Financial reporter examines Deutche Bank’s disturbing relationship with Donald Trump

In his new book, journalist David Enrich delves into President Trump’s relationship with Deutsche Bank

Published March 14, 2020 2:11PM (EDT)


This article originally appeared on AlterNet.

The banking sector in general has received more than its share of scathing critiques since the economic crash of September 2008 and the Great Recession, but no bank has been more controversial in the Trump era than Germany's Deutsche Bank. In his new book, "Dark Towers: Deutsche Bank, Donald Trump, and an Epic Trail of Destruction," journalist David Enrich (known for his finance reporting for the New York Times) delves into President Trump's relationship with Deutsche. And Enrich discusses the book in a Q&A interview with the German weekly Der Spiegel (which means "The Mirror" in German).

Speaking to Der Spiegel's Alexander Sarovic, Enrich explained that Deutsche Bank "has been involved in really serious scandals all over the world, ranging from money laundering and manipulating markets to violating international sanctions — from bribing public officials to deceiving governments and regulators." And according to Enrich, Deutsche helped Trump win the United States' presidential election in 2016.

"Donald Trump was completely off limits, unbankable with the mainstream financial institutions for many years because he had defaulted over and over again — and then, Deutsche Bank comes in," Enrich recalls. "It was trying to make a name for itself in the United States market…. They almost single-handedly enabled him to bounce back from all his business failures and keep building, which Donald Trump then used very successfully to portray himself as a successful businessman and real estate mogul. That was one of the foundations for his successful White House campaign."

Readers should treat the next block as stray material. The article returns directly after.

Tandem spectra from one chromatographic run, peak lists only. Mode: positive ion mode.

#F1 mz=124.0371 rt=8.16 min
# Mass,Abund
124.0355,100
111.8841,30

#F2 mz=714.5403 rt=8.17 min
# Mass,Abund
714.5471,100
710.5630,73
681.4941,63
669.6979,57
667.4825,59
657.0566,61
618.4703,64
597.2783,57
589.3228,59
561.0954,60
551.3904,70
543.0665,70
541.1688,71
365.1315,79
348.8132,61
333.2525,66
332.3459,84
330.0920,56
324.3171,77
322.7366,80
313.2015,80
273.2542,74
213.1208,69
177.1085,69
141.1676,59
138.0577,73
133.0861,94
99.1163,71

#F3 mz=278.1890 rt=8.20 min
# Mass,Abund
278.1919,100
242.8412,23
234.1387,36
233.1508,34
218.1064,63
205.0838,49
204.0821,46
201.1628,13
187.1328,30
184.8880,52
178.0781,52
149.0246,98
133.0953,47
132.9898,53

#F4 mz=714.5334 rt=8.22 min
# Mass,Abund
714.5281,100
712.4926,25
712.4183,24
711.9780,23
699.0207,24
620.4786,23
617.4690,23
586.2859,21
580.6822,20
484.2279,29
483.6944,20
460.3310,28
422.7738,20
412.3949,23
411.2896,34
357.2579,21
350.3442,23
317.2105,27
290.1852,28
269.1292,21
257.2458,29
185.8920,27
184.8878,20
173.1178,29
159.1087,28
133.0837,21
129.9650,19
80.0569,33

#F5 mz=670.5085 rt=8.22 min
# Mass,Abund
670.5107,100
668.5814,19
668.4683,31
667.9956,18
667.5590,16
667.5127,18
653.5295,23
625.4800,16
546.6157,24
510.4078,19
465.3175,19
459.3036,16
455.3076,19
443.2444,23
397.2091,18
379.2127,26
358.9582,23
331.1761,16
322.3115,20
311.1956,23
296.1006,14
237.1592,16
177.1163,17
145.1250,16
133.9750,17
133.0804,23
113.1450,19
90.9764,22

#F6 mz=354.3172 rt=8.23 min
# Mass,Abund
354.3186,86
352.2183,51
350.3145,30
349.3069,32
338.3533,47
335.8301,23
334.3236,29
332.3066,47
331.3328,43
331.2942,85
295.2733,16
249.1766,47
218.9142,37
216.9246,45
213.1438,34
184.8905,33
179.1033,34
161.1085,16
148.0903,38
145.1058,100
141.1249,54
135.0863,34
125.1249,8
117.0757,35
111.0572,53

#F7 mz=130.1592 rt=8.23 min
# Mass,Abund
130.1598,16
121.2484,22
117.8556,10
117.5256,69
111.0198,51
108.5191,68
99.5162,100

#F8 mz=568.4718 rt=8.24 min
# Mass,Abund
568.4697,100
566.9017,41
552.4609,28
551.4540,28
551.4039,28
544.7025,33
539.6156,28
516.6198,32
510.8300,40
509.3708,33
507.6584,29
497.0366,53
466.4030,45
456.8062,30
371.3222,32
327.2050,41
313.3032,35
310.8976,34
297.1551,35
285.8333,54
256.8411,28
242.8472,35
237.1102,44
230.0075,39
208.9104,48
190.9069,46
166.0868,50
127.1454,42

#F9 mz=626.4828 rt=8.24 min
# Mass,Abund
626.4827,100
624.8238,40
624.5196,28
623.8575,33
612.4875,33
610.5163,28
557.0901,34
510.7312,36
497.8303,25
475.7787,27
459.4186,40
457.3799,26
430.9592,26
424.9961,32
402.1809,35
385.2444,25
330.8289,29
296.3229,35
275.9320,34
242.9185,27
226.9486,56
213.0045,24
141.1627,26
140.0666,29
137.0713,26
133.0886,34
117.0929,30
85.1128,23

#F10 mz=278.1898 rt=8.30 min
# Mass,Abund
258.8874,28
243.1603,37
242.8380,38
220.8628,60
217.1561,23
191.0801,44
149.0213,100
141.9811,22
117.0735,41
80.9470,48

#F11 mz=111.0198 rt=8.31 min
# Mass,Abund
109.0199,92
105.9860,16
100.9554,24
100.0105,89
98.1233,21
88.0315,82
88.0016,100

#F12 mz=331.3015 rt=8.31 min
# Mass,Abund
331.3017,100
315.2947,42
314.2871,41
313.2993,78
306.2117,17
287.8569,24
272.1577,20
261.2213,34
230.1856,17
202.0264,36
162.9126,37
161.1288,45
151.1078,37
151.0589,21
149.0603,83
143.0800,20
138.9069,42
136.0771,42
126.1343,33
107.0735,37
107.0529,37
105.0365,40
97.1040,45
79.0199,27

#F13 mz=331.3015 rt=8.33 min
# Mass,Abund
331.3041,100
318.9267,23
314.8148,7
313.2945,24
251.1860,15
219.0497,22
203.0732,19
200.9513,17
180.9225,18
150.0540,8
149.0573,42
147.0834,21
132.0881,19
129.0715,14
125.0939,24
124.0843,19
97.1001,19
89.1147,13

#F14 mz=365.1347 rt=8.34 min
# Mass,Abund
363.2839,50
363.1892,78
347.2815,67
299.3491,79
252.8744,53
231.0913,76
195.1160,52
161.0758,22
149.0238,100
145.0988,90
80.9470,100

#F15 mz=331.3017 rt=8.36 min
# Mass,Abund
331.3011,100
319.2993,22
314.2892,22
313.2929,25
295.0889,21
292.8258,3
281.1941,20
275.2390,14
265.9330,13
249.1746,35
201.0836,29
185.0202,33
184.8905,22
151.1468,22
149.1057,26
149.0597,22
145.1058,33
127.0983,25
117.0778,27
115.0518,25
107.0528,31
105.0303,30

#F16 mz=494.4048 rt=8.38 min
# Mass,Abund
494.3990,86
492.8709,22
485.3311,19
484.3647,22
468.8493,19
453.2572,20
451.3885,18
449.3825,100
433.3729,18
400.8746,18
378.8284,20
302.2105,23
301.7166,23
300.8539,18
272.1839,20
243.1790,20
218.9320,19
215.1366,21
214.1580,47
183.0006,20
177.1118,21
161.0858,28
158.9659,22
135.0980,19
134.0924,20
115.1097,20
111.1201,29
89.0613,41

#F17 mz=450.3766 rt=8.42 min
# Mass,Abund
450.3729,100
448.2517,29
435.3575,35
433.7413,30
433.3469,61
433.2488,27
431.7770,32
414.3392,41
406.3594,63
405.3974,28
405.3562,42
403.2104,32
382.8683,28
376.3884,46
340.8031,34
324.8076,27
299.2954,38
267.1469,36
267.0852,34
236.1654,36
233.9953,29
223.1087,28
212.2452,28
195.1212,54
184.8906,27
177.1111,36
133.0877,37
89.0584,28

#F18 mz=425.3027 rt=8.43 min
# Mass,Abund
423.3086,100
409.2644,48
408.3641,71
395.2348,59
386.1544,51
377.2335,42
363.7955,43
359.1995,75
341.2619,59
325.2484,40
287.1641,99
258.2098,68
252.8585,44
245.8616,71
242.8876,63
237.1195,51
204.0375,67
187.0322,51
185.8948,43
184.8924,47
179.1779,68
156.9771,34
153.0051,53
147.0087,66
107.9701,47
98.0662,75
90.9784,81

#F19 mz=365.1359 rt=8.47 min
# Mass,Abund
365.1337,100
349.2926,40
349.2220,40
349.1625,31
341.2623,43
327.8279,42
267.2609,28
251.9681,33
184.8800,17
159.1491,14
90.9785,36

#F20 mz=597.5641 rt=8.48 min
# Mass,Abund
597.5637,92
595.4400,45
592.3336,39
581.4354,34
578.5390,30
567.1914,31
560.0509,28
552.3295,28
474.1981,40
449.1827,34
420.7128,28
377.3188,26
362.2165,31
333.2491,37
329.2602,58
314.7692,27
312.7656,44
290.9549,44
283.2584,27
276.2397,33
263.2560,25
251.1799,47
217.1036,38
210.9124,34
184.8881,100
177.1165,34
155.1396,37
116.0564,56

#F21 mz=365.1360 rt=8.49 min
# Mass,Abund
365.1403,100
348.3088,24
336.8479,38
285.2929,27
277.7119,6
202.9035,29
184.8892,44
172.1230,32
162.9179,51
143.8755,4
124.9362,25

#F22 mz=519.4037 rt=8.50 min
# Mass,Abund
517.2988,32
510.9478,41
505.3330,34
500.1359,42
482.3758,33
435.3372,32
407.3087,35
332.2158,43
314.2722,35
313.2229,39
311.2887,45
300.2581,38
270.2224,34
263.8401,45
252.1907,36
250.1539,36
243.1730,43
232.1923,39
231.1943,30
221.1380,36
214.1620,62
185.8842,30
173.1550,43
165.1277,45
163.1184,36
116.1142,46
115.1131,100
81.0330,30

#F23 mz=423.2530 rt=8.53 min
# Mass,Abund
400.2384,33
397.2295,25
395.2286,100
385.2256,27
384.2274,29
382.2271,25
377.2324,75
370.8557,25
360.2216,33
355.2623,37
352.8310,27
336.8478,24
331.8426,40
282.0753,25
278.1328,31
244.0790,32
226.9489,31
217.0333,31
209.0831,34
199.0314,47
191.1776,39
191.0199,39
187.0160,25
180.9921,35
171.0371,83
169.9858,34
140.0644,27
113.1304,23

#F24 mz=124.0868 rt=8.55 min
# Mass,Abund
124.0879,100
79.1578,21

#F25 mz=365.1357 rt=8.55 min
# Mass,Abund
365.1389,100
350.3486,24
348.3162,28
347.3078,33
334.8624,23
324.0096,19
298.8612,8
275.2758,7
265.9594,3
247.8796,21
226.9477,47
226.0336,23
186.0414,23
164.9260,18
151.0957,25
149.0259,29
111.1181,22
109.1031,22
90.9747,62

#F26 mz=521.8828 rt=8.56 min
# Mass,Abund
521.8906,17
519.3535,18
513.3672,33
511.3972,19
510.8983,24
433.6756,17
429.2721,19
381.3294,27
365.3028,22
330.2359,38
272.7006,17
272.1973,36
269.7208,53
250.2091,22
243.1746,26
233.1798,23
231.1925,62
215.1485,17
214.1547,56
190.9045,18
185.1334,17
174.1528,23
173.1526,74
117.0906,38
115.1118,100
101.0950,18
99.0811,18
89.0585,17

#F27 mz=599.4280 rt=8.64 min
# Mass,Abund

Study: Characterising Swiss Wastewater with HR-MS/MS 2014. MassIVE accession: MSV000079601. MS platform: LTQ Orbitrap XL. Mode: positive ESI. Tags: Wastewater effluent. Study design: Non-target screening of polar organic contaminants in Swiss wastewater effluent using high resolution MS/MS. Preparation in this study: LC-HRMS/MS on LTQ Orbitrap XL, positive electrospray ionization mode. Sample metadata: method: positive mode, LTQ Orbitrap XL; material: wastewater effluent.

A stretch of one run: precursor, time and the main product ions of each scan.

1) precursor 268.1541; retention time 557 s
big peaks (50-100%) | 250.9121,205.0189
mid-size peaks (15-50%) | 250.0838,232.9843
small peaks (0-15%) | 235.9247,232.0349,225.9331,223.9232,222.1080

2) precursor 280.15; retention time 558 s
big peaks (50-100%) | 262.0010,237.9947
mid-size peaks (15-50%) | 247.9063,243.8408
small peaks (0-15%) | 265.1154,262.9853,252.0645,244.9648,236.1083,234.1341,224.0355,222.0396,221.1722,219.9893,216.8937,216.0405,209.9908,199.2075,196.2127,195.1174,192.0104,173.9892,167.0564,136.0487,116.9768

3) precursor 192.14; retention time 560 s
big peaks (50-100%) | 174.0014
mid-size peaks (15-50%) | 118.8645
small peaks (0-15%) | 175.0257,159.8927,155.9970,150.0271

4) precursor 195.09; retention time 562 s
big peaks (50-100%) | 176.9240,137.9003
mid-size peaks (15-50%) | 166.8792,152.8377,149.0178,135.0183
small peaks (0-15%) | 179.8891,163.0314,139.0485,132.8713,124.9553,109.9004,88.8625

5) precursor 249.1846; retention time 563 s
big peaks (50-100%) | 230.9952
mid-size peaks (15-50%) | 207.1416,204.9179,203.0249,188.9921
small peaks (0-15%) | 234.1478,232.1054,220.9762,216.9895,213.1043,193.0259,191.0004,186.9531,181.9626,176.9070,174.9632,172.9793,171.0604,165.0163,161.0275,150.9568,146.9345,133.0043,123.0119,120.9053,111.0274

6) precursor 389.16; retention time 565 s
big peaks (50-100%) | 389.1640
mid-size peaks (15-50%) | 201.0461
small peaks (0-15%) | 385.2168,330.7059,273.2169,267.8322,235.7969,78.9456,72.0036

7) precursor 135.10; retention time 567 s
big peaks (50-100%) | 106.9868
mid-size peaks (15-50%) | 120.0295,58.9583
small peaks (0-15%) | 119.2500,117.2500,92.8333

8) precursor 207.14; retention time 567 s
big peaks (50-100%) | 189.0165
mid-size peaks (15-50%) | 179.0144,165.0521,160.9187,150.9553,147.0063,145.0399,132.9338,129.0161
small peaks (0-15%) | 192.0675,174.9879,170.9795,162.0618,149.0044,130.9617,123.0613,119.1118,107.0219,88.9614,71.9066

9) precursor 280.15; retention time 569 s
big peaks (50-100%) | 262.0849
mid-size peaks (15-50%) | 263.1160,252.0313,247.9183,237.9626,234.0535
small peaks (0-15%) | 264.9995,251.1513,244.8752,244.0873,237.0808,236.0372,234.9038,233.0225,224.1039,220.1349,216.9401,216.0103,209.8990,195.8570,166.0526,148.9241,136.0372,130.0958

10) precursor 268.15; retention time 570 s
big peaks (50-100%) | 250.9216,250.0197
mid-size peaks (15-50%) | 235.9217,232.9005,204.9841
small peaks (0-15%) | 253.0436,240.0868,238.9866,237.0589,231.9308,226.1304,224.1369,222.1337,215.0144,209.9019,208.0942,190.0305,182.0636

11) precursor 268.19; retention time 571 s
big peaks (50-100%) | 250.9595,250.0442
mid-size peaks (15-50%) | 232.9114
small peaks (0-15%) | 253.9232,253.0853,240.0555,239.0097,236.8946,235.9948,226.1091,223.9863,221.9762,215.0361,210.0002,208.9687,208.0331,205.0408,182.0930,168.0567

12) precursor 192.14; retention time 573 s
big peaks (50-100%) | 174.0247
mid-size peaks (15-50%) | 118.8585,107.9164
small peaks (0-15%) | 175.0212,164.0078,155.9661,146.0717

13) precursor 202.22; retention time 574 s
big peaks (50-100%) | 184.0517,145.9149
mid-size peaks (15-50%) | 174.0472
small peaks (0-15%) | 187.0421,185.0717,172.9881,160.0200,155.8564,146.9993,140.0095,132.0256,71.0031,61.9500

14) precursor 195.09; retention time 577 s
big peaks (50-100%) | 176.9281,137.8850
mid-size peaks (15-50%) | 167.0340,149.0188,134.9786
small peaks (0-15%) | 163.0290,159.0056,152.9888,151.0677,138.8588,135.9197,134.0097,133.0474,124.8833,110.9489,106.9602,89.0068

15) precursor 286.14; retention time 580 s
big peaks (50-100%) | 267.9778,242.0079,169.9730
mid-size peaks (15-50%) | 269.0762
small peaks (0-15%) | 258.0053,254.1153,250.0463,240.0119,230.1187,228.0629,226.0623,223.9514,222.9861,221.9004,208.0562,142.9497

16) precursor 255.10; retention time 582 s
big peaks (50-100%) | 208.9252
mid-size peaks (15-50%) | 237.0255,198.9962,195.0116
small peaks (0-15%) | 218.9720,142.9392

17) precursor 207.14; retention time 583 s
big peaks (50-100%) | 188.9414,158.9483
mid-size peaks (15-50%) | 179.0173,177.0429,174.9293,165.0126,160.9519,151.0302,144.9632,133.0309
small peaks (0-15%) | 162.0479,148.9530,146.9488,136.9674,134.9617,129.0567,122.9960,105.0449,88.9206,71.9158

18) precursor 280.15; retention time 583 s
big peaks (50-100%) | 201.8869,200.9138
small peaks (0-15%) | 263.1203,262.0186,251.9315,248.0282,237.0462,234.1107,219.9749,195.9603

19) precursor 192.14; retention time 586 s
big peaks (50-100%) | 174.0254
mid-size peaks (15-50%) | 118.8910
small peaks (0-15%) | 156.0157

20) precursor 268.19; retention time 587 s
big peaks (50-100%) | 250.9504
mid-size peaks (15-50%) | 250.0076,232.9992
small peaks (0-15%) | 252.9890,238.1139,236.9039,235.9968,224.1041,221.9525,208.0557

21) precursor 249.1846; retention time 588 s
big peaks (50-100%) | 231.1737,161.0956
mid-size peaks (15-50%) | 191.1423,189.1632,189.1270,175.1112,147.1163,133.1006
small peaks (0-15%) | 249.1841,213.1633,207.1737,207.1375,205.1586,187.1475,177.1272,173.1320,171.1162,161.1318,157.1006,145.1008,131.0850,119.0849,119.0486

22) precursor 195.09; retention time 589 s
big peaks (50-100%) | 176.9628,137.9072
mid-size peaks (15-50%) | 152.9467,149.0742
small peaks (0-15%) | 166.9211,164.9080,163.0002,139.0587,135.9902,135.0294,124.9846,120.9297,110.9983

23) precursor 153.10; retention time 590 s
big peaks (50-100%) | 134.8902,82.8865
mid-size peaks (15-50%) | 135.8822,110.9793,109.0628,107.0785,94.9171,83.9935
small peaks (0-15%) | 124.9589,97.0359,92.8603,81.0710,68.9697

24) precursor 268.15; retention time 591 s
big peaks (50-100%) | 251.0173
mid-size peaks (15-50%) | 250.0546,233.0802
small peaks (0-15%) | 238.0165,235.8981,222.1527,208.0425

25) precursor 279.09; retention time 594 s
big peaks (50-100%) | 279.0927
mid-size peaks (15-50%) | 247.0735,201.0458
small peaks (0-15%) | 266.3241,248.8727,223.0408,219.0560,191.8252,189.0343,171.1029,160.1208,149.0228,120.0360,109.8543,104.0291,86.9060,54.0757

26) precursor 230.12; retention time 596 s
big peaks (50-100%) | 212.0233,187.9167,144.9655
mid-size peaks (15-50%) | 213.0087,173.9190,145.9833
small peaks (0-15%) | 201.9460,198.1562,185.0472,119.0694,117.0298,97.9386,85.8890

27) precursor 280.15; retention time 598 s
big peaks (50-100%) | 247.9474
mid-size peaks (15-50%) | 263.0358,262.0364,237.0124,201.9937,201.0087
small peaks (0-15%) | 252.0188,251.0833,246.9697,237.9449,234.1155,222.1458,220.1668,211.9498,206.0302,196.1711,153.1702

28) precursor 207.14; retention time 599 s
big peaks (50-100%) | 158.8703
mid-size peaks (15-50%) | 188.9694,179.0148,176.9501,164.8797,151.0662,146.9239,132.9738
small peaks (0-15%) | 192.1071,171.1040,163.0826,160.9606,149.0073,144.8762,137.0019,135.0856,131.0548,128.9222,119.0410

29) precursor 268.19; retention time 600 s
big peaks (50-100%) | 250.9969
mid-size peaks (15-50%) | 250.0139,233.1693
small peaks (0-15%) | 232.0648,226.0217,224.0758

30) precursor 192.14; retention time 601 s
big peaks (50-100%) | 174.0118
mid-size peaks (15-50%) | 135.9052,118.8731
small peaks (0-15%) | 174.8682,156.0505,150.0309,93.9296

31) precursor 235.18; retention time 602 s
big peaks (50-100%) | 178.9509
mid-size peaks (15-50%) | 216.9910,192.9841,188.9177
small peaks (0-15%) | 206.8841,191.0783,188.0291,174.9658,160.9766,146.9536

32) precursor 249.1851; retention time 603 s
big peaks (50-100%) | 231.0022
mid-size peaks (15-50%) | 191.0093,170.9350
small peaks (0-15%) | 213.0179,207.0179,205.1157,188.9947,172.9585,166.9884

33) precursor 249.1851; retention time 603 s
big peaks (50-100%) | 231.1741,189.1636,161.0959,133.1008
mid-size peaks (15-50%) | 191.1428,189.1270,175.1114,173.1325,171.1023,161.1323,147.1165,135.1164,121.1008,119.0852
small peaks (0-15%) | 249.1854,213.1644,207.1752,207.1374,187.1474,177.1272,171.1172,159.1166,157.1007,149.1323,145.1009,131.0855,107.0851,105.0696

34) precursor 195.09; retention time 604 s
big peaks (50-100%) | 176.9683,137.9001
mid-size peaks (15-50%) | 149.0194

Sarovic asked Enrich why Deutsche "remained committed to Trump even after he defaulted on a loan of over $300 million and then sued the bank on top of that" — and the Times' finance editor responded, "They kept thinking that the fees they could generate from Trump on the short term were worth the very substantial long-term risks. And in all honesty, that turned out to be true. The relationship with Trump over 20 years has probably been quite profitable for Deutsche Bank."

Deutsche, according to Enrich, "really were blinded by greed" — and that greed attracted them to Trump. Sarovic noted that two Democrat-led committees in the U.S. House of Representatives have subpoenaed Trump's financial records, asking Enrich what those documents might "reveal."

"They will potentially reveal all of Donald Trump's innermost financial secrets," Enrich responded. "Deutsche Bank, over the past 20 years or so, has collected enormous amounts of material on Trump's personal finances, his businesses and his family's finances. Trump has spent many years fighting really aggressively to keep this information out of the public domain."

By Alex Henderson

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2016 Presidential Election David Enrich Deutche Bank Donald Trump Trump Finances